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I always fill the oil filter full of oil and I mean full by letting it soak in. I know most people would think it would all pour out as you install it but it doesnt if you start to thread it on fast. The rotation of the filter keeps relatively thick oil from coming out much. Then you dont have to burp it.

Take aluminum foil and place it around the headers to catch any oil mess. You should be doing this anyway when removing the old filter to keep the mess minimal.
:ayyy: I always mostly fill the filter prior to install also! But in my case, it's mainly to get the filter element wet so it doesn't get hit with pressurized oil while it's dry (that's what she said!). In my cases, I've experienced the low oil pressure warning after startup even with prefilling the filter. In some cases, that doesn't seem to matter. But it should be done this way just for good measure regardless!

The other option apparently is to drain the old oil out of the sump, fill it with new oil, then change the filter (and prefill the new one), before starting it. This technique apparently keeps the oil pump from fully draining and creating the air pocket in it. Several people have done it this way with success, but I've not tried it this way personally myself.
 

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Discussion Starter · #8 · (Edited)
alright so ill ride a 1000 hard miles and if my motor still performs like a champ ill stop worrying about this/.. if my motor fails I think I will cry for about 2 years because of an oil change destroying my motor.

I just wrote to corporate Kawasaki an explained the whole scenario to get a take on this. if I get a reply ill let u know what they say.
 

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:ayyy: I always mostly fill the filter prior to install also! But in my case, it's mainly to get the filter element wet so it doesn't get hit with pressurized oil while it's dry (that's what she said!). In my cases, I've experienced the low oil pressure warning after startup even with prefilling the filter. In some cases, that doesn't seem to matter. But it should be done this way just for good measure regardless!

The other option apparently is to drain the old oil out of the sump, fill it with new oil, then change the filter (and prefill the new one), before starting it. This technique apparently keeps the oil pump from fully draining and creating the air pocket in it. Several people have done it this way with success, but I've not tried it this way personally myself.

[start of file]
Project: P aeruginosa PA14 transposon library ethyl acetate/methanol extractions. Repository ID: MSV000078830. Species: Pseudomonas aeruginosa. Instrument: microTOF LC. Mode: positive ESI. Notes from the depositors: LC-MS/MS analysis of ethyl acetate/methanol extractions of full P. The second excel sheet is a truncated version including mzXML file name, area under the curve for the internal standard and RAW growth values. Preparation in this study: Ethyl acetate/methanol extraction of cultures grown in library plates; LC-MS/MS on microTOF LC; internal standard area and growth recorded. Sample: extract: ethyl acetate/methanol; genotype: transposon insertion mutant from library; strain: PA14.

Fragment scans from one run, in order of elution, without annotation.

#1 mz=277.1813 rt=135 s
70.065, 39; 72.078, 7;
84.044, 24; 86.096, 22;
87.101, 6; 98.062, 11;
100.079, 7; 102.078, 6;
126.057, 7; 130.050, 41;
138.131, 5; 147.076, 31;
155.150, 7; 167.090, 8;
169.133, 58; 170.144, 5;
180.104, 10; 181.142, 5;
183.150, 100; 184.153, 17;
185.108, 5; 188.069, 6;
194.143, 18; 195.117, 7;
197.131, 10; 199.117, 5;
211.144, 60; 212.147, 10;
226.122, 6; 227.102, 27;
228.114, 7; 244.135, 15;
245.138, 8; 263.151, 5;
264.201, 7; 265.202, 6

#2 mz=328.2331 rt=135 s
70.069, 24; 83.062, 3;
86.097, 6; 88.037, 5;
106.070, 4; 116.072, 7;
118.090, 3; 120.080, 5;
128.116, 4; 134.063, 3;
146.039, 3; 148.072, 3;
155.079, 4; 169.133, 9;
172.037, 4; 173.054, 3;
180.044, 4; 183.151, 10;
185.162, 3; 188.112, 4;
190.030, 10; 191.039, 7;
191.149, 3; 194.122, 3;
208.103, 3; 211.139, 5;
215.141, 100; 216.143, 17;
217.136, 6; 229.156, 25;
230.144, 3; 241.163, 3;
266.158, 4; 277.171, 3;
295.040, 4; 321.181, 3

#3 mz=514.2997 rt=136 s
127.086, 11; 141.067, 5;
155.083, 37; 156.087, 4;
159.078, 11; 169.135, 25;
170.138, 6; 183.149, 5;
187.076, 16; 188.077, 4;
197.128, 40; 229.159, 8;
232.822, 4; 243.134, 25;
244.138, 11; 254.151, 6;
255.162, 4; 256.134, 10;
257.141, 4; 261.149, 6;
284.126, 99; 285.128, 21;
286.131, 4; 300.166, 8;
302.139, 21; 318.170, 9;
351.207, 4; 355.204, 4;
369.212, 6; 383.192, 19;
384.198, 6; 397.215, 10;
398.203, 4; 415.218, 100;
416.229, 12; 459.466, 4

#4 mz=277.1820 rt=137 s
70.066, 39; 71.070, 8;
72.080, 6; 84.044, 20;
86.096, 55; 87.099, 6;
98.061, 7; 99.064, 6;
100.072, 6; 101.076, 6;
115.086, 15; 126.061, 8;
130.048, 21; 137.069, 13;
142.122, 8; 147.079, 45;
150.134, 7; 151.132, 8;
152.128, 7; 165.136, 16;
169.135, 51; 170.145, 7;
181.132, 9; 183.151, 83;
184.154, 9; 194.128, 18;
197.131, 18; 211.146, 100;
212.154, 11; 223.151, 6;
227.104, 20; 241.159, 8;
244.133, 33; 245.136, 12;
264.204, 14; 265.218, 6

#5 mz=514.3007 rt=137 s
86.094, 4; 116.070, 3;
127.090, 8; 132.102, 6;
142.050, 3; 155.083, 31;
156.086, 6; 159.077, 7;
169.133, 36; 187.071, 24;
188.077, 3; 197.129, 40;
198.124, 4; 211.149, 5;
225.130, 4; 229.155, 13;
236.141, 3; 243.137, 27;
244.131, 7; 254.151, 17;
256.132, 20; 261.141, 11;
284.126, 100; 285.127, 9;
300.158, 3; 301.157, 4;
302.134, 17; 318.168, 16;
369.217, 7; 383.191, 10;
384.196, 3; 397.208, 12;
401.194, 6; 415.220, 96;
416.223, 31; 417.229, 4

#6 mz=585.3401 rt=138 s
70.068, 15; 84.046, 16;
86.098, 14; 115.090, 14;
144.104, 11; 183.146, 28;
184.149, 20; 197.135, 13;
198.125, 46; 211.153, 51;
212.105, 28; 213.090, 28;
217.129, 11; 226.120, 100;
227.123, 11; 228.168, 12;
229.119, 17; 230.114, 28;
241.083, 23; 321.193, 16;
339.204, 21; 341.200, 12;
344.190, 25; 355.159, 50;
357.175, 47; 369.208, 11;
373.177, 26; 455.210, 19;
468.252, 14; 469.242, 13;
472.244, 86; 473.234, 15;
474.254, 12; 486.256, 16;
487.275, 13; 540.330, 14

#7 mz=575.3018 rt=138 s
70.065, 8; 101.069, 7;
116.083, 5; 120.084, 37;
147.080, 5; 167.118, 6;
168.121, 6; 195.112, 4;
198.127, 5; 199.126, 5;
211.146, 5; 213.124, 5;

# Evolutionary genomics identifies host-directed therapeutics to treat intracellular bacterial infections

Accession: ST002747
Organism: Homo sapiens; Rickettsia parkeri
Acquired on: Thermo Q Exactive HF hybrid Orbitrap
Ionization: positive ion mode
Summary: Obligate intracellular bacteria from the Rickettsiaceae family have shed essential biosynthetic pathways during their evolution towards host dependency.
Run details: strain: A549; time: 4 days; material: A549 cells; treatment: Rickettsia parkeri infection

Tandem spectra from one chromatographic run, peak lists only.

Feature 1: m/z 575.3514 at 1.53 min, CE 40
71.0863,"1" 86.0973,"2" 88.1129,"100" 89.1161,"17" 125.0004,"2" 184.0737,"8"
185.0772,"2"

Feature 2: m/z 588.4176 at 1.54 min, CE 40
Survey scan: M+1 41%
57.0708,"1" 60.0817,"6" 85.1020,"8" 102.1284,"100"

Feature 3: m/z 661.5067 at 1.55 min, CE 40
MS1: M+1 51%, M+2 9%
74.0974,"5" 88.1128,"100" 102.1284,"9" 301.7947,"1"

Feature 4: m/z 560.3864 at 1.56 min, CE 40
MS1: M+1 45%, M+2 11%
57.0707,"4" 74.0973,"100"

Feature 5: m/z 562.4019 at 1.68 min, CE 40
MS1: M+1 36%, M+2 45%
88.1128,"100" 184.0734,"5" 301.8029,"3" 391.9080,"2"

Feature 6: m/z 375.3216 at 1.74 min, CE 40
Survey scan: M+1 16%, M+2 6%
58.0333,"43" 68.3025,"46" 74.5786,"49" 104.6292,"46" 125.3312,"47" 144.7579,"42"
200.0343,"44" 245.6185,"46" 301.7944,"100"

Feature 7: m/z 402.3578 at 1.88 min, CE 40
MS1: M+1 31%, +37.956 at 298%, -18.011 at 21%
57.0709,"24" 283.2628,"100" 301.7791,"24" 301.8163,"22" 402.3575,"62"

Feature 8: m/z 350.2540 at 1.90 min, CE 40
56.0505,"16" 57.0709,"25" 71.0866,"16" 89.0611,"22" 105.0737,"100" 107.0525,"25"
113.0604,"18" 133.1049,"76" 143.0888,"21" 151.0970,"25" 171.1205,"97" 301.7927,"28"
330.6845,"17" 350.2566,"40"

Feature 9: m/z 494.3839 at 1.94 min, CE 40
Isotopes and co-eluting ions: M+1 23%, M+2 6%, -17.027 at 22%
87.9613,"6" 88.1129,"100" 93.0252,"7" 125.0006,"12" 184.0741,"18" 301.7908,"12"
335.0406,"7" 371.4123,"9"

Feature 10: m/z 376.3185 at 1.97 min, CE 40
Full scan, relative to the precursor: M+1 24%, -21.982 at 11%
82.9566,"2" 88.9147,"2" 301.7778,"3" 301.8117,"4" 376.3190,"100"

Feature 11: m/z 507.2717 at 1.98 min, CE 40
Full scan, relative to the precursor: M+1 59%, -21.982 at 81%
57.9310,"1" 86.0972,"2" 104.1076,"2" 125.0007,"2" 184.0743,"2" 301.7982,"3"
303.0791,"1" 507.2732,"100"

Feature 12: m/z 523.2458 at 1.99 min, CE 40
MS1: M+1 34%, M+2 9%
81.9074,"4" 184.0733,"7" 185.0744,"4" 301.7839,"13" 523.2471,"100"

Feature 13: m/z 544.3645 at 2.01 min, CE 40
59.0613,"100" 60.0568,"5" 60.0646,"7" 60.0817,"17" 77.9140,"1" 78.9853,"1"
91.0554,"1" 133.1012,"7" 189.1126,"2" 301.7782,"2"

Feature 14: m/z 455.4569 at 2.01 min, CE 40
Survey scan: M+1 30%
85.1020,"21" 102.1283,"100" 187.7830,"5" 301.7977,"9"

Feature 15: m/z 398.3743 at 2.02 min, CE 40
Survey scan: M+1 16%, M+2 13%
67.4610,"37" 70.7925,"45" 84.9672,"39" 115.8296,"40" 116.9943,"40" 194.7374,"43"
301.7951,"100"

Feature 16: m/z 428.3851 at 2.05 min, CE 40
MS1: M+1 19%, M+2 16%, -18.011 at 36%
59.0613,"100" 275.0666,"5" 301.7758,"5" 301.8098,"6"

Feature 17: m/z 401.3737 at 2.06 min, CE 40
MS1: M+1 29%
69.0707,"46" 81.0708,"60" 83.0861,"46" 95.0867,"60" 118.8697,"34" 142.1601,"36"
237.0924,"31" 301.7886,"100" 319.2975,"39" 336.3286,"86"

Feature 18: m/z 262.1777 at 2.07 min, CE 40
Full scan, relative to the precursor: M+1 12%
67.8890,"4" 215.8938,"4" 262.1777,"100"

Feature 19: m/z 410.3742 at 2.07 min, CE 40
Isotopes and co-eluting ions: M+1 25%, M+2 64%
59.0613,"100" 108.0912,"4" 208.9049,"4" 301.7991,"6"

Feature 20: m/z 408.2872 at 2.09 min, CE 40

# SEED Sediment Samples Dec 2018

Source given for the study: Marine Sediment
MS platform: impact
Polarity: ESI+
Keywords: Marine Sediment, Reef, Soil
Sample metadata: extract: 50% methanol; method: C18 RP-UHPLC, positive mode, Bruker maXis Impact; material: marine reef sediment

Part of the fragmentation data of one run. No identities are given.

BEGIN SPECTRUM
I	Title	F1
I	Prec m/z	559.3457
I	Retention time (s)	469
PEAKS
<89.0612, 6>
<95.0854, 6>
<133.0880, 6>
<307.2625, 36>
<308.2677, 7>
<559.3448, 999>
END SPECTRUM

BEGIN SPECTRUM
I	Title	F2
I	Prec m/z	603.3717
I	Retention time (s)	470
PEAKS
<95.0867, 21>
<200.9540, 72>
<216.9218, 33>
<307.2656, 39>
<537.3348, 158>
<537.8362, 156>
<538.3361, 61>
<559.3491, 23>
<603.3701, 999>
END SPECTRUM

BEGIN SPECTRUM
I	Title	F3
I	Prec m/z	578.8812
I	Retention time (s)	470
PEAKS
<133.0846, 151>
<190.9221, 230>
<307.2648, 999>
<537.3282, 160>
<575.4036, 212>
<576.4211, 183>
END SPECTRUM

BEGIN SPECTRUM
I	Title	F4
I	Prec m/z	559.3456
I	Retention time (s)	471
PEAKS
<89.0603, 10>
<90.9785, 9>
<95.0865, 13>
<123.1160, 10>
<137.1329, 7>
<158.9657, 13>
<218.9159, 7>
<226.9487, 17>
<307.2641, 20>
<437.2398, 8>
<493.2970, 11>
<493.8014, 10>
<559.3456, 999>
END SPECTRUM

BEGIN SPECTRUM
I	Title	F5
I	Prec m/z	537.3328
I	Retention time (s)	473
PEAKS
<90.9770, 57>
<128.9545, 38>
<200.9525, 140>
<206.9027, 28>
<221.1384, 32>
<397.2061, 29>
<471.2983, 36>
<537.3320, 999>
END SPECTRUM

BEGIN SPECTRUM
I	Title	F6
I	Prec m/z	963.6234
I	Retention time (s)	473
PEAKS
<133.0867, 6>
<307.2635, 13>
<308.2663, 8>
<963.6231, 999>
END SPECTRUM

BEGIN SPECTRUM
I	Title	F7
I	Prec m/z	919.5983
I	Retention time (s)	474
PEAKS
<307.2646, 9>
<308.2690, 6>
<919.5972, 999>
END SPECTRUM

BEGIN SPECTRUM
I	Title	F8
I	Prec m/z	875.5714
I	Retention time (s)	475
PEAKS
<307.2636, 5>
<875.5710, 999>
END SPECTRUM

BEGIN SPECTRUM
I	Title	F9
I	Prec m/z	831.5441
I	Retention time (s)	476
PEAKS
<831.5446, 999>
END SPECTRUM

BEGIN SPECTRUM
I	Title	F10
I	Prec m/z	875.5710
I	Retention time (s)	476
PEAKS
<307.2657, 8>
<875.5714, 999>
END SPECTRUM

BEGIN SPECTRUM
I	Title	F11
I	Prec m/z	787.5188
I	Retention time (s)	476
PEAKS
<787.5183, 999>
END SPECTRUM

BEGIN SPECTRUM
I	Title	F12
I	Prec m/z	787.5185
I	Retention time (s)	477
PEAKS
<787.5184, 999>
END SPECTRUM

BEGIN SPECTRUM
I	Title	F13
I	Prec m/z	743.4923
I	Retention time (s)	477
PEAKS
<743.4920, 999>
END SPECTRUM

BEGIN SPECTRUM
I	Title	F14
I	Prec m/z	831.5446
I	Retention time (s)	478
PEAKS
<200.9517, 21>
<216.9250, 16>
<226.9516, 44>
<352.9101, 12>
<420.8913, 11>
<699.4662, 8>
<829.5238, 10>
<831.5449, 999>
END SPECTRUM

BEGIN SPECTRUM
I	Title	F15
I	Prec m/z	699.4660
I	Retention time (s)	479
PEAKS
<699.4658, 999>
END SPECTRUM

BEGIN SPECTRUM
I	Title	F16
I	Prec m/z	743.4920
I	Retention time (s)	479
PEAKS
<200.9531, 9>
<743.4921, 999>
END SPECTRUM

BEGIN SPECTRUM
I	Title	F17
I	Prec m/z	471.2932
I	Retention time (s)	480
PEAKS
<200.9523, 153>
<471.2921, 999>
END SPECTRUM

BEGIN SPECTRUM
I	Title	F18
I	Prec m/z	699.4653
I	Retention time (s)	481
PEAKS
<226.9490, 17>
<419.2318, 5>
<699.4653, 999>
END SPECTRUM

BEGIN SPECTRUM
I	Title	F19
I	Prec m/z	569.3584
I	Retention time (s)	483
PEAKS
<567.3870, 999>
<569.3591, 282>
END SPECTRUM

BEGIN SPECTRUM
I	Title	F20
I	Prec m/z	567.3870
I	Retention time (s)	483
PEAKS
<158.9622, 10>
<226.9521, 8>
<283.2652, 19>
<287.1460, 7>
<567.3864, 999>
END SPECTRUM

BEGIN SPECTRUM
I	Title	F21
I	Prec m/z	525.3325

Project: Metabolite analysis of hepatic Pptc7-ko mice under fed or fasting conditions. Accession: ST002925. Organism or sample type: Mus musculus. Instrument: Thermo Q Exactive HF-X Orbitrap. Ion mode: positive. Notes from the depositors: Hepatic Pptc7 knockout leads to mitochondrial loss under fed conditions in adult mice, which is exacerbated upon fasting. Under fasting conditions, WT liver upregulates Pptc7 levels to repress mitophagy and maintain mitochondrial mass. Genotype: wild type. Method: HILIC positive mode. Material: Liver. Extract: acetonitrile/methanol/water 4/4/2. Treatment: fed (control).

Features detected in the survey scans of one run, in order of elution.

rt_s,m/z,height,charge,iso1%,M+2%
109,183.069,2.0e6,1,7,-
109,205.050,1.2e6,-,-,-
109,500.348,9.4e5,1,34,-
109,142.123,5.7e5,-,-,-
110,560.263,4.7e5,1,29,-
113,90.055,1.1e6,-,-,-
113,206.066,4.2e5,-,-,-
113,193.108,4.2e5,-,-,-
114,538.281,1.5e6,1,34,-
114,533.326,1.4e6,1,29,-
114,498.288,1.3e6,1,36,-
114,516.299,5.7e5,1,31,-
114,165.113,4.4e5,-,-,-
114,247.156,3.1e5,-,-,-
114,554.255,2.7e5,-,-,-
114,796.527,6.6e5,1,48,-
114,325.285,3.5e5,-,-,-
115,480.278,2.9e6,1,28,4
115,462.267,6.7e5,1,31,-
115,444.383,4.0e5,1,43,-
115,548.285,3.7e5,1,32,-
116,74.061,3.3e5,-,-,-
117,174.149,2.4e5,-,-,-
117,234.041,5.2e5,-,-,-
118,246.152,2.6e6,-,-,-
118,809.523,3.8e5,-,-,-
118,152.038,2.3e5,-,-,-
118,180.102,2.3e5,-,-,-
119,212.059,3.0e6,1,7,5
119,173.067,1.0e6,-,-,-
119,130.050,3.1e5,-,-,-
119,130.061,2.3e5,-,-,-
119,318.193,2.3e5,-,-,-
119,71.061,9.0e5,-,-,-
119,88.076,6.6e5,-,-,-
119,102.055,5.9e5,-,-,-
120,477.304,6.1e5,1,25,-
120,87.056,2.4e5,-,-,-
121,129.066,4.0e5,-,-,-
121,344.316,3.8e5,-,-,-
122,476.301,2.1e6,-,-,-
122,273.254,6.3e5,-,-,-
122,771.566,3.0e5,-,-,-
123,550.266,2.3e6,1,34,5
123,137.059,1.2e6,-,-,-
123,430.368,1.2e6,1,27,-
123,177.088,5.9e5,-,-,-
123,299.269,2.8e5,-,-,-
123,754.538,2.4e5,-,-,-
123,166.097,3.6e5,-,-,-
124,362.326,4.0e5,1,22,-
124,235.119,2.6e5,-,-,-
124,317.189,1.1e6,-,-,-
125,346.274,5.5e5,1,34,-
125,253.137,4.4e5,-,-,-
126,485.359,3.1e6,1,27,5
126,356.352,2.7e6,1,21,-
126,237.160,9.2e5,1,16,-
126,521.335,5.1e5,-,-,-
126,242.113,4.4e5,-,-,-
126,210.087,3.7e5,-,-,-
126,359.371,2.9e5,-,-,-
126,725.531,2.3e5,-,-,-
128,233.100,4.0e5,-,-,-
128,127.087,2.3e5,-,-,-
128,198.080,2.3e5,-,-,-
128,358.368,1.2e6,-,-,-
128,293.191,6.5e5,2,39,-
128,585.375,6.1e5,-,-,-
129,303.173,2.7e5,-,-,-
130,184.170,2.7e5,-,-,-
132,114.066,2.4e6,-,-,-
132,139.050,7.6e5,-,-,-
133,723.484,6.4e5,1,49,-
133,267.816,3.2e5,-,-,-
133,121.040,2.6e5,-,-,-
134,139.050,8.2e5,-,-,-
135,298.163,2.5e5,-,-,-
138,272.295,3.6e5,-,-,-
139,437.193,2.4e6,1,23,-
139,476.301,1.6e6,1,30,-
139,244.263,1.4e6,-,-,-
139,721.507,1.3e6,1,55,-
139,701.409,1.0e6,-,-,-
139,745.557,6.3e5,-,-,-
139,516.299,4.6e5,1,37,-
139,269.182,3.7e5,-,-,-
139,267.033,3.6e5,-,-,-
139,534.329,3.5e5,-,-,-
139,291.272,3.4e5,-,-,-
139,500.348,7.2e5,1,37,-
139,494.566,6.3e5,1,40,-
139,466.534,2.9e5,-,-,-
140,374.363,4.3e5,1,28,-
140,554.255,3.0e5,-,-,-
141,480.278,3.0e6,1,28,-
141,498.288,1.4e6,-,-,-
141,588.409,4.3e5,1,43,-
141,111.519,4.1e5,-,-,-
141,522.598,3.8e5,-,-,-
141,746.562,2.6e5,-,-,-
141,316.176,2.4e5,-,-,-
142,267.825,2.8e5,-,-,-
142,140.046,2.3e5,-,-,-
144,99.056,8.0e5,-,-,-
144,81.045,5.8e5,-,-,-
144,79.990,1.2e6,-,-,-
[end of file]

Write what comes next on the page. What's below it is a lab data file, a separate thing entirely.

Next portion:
I tried it this way recently after reading the tip on this excellent site:thumbsup: Yes by changing
the old oil before removing the filter & then replacing the filter with one full of oil i barely saw the oil light for any more than any start up:notworthy:
 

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Discussion Starter · #10 ·
btw. i think it just felt like it was 20 seconds, i cant tell you how many times i went out there with a stop watch and reenacted the whole scenario to get a more accurate time. i think it was like 10 seconds max according to my stop watch. also i had the coolant system completely drained as well so maybe the weird sounds i herd was all the air pockets working its way out of the pump area as well. it wasnt bad sounds as i described in post one. it was just different sounds coming from that area but both pumps are right there.
i dont know, my gut says everything is fine and no way that engine took damage. i cant see how kawasaki could create an engine that could fail just from doing and oil change
 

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I contacted three local kawi dealers about this, and none reported doing anything different to kawasaki motorcycles or kawasaki engines of any kind when performing an oil change. Does that mean tens of thousands, potentially hundreds of thousands of kawasaki engines are going to meet an early demise?
 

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so I went to go change my oil a week ago and noticed that the coolant was leaking from the weep hole. so I read about the job on here and saw some people experienced oil running out when pulling the pump so I drained the oil. I ordered the parts and waiting a week to start the job. anyhow got the parts replaced, added the correct quantity of amsoil, filled with coolant and started the bike. the red light came on and I think I noticed it stay on for upwards of 20 seconds. the bike sounded weird the entire time the red light was on and then bam as soon as the light went out it sounded normal again. I always used amsoil in the past. is 20 seconds of idling without oil pressure flowing going to damage my motor in any way or am I fine and should I stop worrying. if something could have happned what should I look for, or listen for etc? as far as I could tell it sounded no diff then it ever sounded in the past but all I did was idle the bike. I haven't ridden it yet
Scout? What say you??

But yea, ive been at the 10 sec mark before and shut it down - probably the longest ive gone with the red light. Usually try not to go more than a few sec's. And ive never had to lose oil while un-doing the filter. I always loosen it a little, turn bike on, maybe loosen a little more and tighten back up - no oil lost.:dontknow: